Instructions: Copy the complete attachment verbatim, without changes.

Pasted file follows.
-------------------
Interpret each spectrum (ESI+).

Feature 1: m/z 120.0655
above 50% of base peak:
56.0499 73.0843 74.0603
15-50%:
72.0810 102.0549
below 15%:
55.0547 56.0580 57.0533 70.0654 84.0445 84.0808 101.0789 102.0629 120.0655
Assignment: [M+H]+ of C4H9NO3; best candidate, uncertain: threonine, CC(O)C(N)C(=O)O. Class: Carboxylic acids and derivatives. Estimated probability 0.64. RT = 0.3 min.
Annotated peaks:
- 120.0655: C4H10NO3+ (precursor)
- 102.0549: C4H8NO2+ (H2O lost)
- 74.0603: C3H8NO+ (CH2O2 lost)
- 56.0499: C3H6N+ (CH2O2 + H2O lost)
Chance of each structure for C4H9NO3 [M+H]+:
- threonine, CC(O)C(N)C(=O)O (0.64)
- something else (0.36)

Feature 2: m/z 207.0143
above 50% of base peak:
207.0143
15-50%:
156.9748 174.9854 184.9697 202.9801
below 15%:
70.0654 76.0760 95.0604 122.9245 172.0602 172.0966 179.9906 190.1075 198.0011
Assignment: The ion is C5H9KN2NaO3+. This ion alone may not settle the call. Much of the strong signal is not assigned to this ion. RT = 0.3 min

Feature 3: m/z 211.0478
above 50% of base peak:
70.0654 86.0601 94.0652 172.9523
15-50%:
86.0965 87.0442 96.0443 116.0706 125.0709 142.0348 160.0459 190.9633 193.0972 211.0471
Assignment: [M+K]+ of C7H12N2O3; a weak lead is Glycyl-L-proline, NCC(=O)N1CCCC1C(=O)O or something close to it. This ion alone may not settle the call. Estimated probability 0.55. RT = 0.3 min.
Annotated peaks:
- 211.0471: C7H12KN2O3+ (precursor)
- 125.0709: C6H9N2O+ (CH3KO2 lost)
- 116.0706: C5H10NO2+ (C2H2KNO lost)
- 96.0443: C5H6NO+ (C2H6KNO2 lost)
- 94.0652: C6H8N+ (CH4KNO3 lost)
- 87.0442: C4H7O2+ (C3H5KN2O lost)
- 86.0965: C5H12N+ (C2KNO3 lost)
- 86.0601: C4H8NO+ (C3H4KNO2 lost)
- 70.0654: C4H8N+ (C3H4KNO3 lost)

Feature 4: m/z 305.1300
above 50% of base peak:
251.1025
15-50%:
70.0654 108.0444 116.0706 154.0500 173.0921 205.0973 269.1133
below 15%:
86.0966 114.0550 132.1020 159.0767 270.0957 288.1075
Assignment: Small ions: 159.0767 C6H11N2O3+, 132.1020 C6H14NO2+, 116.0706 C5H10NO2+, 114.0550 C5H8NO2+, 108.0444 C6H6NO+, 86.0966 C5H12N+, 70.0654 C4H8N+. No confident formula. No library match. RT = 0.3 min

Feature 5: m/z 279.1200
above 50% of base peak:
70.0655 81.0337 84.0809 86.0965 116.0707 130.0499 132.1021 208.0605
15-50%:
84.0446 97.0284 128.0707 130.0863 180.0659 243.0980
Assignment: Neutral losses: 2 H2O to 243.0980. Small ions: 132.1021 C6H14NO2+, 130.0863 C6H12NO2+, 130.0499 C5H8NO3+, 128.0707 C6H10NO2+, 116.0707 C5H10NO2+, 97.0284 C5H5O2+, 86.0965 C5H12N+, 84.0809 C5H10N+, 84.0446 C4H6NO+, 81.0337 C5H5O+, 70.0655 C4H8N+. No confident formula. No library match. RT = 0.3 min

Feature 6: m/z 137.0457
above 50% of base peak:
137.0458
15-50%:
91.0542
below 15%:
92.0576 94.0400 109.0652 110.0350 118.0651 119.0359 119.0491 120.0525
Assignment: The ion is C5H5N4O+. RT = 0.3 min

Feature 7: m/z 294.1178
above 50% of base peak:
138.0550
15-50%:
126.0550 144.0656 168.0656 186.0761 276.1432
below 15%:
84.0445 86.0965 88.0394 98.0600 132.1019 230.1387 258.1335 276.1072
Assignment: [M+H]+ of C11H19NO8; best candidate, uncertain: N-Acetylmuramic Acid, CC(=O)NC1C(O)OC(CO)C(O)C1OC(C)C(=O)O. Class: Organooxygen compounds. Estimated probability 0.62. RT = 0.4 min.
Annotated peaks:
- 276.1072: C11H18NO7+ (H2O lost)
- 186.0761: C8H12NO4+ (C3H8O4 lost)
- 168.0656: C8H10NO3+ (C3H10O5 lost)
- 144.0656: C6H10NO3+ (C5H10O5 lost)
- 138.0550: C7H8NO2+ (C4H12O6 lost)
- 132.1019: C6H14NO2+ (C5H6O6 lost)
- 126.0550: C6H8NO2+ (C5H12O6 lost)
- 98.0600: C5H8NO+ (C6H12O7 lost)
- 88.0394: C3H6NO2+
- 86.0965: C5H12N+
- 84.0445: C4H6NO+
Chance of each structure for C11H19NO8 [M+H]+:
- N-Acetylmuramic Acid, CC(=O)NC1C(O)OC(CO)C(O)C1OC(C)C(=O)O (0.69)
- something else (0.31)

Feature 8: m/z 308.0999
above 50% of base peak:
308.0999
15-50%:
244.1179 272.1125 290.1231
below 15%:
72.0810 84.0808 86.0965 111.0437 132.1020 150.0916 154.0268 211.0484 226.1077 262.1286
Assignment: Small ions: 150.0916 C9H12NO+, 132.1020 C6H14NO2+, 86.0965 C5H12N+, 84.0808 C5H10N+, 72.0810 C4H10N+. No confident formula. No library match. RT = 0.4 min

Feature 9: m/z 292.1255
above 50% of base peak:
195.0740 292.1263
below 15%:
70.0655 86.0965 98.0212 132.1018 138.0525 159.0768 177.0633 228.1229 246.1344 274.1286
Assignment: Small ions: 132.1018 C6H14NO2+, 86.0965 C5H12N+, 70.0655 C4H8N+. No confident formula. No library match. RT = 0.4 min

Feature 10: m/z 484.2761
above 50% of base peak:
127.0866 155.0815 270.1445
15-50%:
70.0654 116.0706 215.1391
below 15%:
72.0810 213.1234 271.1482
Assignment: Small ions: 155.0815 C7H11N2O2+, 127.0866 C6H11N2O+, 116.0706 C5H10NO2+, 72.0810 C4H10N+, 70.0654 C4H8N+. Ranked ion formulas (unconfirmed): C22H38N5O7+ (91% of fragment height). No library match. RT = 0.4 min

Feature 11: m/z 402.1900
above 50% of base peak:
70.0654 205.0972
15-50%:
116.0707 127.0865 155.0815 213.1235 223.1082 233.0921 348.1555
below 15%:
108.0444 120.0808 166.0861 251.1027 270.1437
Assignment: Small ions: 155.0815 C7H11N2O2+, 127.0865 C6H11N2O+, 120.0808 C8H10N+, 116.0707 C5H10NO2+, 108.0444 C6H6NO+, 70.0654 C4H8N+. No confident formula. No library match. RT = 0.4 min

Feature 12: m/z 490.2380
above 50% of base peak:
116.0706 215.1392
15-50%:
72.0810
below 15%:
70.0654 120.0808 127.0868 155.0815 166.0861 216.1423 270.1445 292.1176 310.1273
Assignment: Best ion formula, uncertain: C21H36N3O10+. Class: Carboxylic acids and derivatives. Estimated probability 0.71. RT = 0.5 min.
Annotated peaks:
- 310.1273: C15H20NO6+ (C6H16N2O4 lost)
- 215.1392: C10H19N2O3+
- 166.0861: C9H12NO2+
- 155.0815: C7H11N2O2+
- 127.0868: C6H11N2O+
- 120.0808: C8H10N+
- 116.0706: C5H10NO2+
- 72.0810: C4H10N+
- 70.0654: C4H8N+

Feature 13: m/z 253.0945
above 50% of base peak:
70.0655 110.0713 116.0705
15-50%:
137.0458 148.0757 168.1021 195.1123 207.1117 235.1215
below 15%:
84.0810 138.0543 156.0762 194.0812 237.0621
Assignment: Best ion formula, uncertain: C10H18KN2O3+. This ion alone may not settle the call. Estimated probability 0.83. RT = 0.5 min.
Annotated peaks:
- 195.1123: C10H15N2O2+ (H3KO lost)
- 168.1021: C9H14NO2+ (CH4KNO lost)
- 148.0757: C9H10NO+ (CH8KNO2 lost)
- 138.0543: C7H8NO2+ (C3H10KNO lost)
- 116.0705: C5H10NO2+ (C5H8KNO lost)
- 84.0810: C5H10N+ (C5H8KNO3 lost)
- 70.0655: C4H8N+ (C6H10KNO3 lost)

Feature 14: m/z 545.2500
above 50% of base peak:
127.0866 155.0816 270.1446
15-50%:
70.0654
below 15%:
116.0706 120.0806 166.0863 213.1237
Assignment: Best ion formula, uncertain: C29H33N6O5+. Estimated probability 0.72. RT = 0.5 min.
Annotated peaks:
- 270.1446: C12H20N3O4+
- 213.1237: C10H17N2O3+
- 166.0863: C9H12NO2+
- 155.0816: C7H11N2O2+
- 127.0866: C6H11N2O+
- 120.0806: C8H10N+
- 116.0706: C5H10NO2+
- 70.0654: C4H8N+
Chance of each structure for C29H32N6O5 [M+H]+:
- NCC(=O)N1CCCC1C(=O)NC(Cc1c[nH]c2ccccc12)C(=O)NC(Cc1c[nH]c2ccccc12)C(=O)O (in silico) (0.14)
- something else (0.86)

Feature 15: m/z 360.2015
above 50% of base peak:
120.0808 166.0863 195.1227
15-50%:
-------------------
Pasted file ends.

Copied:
Interpret each spectrum (ESI+).

Feature 1: m/z 120.0655
above 50% of base peak:
56.0499 73.0843 74.0603
15-50%:
72.0810 102.0549
below 15%:
55.0547 56.0580 57.0533 70.0654 84.0445 84.0808 101.0789 102.0629 120.0655
Assignment: [M+H]+ of C4H9NO3; best candidate, uncertain: threonine, CC(O)C(N)C(=O)O. Class: Carboxylic acids and derivatives. Estimated probability 0.64. RT = 0.3 min.
Annotated peaks:
- 120.0655: C4H10NO3+ (precursor)
- 102.0549: C4H8NO2+ (H2O lost)
- 74.0603: C3H8NO+ (CH2O2 lost)
- 56.0499: C3H6N+ (CH2O2 + H2O lost)
Chance of each structure for C4H9NO3 [M+H]+:
- threonine, CC(O)C(N)C(=O)O (0.64)
- something else (0.36)

Feature 2: m/z 207.0143
above 50% of base peak:
207.0143
15-50%:
156.9748 174.9854 184.9697 202.9801
below 15%:
70.0654 76.0760 95.0604 122.9245 172.0602 172.0966 179.9906 190.1075 198.0011
Assignment: The ion is C5H9KN2NaO3+. This ion alone may not settle the call. Much of the strong signal is not assigned to this ion. RT = 0.3 min

Feature 3: m/z 211.0478
above 50% of base peak:
70.0654 86.0601 94.0652 172.9523
15-50%:
86.0965 87.0442 96.0443 116.0706 125.0709 142.0348 160.0459 190.9633 193.0972 211.0471
Assignment: [M+K]+ of C7H12N2O3; a weak lead is Glycyl-L-proline, NCC(=O)N1CCCC1C(=O)O or something close to it. This ion alone may not settle the call. Estimated probability 0.55. RT = 0.3 min.
Annotated peaks:
- 211.0471: C7H12KN2O3+ (precursor)
- 125.0709: C6H9N2O+ (CH3KO2 lost)
- 116.0706: C5H10NO2+ (C2H2KNO lost)
- 96.0443: C5H6NO+ (C2H6KNO2 lost)
- 94.0652: C6H8N+ (CH4KNO3 lost)
- 87.0442: C4H7O2+ (C3H5KN2O lost)
- 86.0965: C5H12N+ (C2KNO3 lost)
- 86.0601: C4H8NO+ (C3H4KNO2 lost)
- 70.0654: C4H8N+ (C3H4KNO3 lost)

Feature 4: m/z 305.1300
above 50% of base peak:
251.1025
15-50%:
70.0654 108.0444 116.0706 154.0500 173.0921 205.0973 269.1133
below 15%:
86.0966 114.0550 132.1020 159.0767 270.0957 288.1075
Assignment: Small ions: 159.0767 C6H11N2O3+, 132.1020 C6H14NO2+, 116.0706 C5H10NO2+, 114.0550 C5H8NO2+, 108.0444 C6H6NO+, 86.0966 C5H12N+, 70.0654 C4H8N+. No confident formula. No library match. RT = 0.3 min

Feature 5: m/z 279.1200
above 50% of base peak:
70.0655 81.0337 84.0809 86.0965 116.0707 130.0499 132.1021 208.0605
15-50%:
84.0446 97.0284 128.0707 130.0863 180.0659 243.0980
Assignment: Neutral losses: 2 H2O to 243.0980. Small ions: 132.1021 C6H14NO2+, 130.0863 C6H12NO2+, 130.0499 C5H8NO3+, 128.0707 C6H10NO2+, 116.0707 C5H10NO2+, 97.0284 C5H5O2+, 86.0965 C5H12N+, 84.0809 C5H10N+, 84.0446 C4H6NO+, 81.0337 C5H5O+, 70.0655 C4H8N+. No confident formula. No library match. RT = 0.3 min

Feature 6: m/z 137.0457
above 50% of base peak:
137.0458
15-50%:
91.0542
below 15%:
92.0576 94.0400 109.0652 110.0350 118.0651 119.0359 119.0491 120.0525
Assignment: The ion is C5H5N4O+. RT = 0.3 min

Feature 7: m/z 294.1178
above 50% of base peak:
138.0550
15-50%:
126.0550 144.0656 168.0656 186.0761 276.1432
below 15%:
84.0445 86.0965 88.0394 98.0600 132.1019 230.1387 258.1335 276.1072
Assignment: [M+H]+ of C11H19NO8; best candidate, uncertain: N-Acetylmuramic Acid, CC(=O)NC1C(O)OC(CO)C(O)C1OC(C)C(=O)O. Class: Organooxygen compounds. Estimated probability 0.62. RT = 0.4 min.
Annotated peaks:
- 276.1072: C11H18NO7+ (H2O lost)
- 186.0761: C8H12NO4+ (C3H8O4 lost)
- 168.0656: C8H10NO3+ (C3H10O5 lost)
- 144.0656: C6H10NO3+ (C5H10O5 lost)
- 138.0550: C7H8NO2+ (C4H12O6 lost)
- 132.1019: C6H14NO2+ (C5H6O6 lost)
- 126.0550: C6H8NO2+ (C5H12O6 lost)
- 98.0600: C5H8NO+ (C6H12O7 lost)
- 88.0394: C3H6NO2+
- 86.0965: C5H12N+
- 84.0445: C4H6NO+
Chance of each structure for C11H19NO8 [M+H]+:
- N-Acetylmuramic Acid, CC(=O)NC1C(O)OC(CO)C(O)C1OC(C)C(=O)O (0.69)
- something else (0.31)

Feature 8: m/z 308.0999
above 50% of base peak:
308.0999
15-50%:
244.1179 272.1125 290.1231
below 15%:
72.0810 84.0808 86.0965 111.0437 132.1020 150.0916 154.0268 211.0484 226.1077 262.1286
Assignment: Small ions: 150.0916 C9H12NO+, 132.1020 C6H14NO2+, 86.0965 C5H12N+, 84.0808 C5H10N+, 72.0810 C4H10N+. No confident formula. No library match. RT = 0.4 min

Feature 9: m/z 292.1255
above 50% of base peak:
195.0740 292.1263
below 15%:
70.0655 86.0965 98.0212 132.1018 138.0525 159.0768 177.0633 228.1229 246.1344 274.1286
Assignment: Small ions: 132.1018 C6H14NO2+, 86.0965 C5H12N+, 70.0655 C4H8N+. No confident formula. No library match. RT = 0.4 min

Feature 10: m/z 484.2761
above 50% of base peak:
127.0866 155.0815 270.1445
15-50%:
70.0654 116.0706 215.1391
below 15%:
72.0810 213.1234 271.1482
Assignment: Small ions: 155.0815 C7H11N2O2+, 127.0866 C6H11N2O+, 116.0706 C5H10NO2+, 72.0810 C4H10N+, 70.0654 C4H8N+. Ranked ion formulas (unconfirmed): C22H38N5O7+ (91% of fragment height). No library match. RT = 0.4 min

Feature 11: m/z 402.1900
above 50% of base peak:
70.0654 205.0972
15-50%:
116.0707 127.0865 155.0815 213.1235 223.1082 233.0921 348.1555
below 15%:
108.0444 120.0808 166.0861 251.1027 270.1437
Assignment: Small ions: 155.0815 C7H11N2O2+, 127.0865 C6H11N2O+, 120.0808 C8H10N+, 116.0707 C5H10NO2+, 108.0444 C6H6NO+, 70.0654 C4H8N+. No confident formula. No library match. RT = 0.4 min

Feature 12: m/z 490.2380
above 50% of base peak:
116.0706 215.1392
15-50%:
72.0810
below 15%:
70.0654 120.0808 127.0868 155.0815 166.0861 216.1423 270.1445 292.1176 310.1273
Assignment: Best ion formula, uncertain: C21H36N3O10+. Class: Carboxylic acids and derivatives. Estimated probability 0.71. RT = 0.5 min.
Annotated peaks:
- 310.1273: C15H20NO6+ (C6H16N2O4 lost)
- 215.1392: C10H19N2O3+
- 166.0861: C9H12NO2+
- 155.0815: C7H11N2O2+
- 127.0868: C6H11N2O+
- 120.0808: C8H10N+
- 116.0706: C5H10NO2+
- 72.0810: C4H10N+
- 70.0654: C4H8N+

Feature 13: m/z 253.0945
above 50% of base peak:
70.0655 110.0713 116.0705
15-50%:
137.0458 148.0757 168.1021 195.1123 207.1117 235.1215
below 15%:
84.0810 138.0543 156.0762 194.0812 237.0621
Assignment: Best ion formula, uncertain: C10H18KN2O3+. This ion alone may not settle the call. Estimated probability 0.83. RT = 0.5 min.
Annotated peaks:
- 195.1123: C10H15N2O2+ (H3KO lost)
- 168.1021: C9H14NO2+ (CH4KNO lost)
- 148.0757: C9H10NO+ (CH8KNO2 lost)
- 138.0543: C7H8NO2+ (C3H10KNO lost)
- 116.0705: C5H10NO2+ (C5H8KNO lost)
- 84.0810: C5H10N+ (C5H8KNO3 lost)
- 70.0655: C4H8N+ (C6H10KNO3 lost)

Feature 14: m/z 545.2500
above 50% of base peak:
127.0866 155.0816 270.1446
15-50%:
70.0654
below 15%:
116.0706 120.0806 166.0863 213.1237
Assignment: Best ion formula, uncertain: C29H33N6O5+. Estimated probability 0.72. RT = 0.5 min.
Annotated peaks:
- 270.1446: C12H20N3O4+
- 213.1237: C10H17N2O3+
- 166.0863: C9H12NO2+
- 155.0816: C7H11N2O2+
- 127.0866: C6H11N2O+
- 120.0806: C8H10N+
- 116.0706: C5H10NO2+
- 70.0654: C4H8N+
Chance of each structure for C29H32N6O5 [M+H]+:
- NCC(=O)N1CCCC1C(=O)NC(Cc1c[nH]c2ccccc12)C(=O)NC(Cc1c[nH]c2ccccc12)C(=O)O (in silico) (0.14)
- something else (0.86)

Feature 15: m/z 360.2015
above 50% of base peak:
120.0808 166.0863 195.1227
15-50%: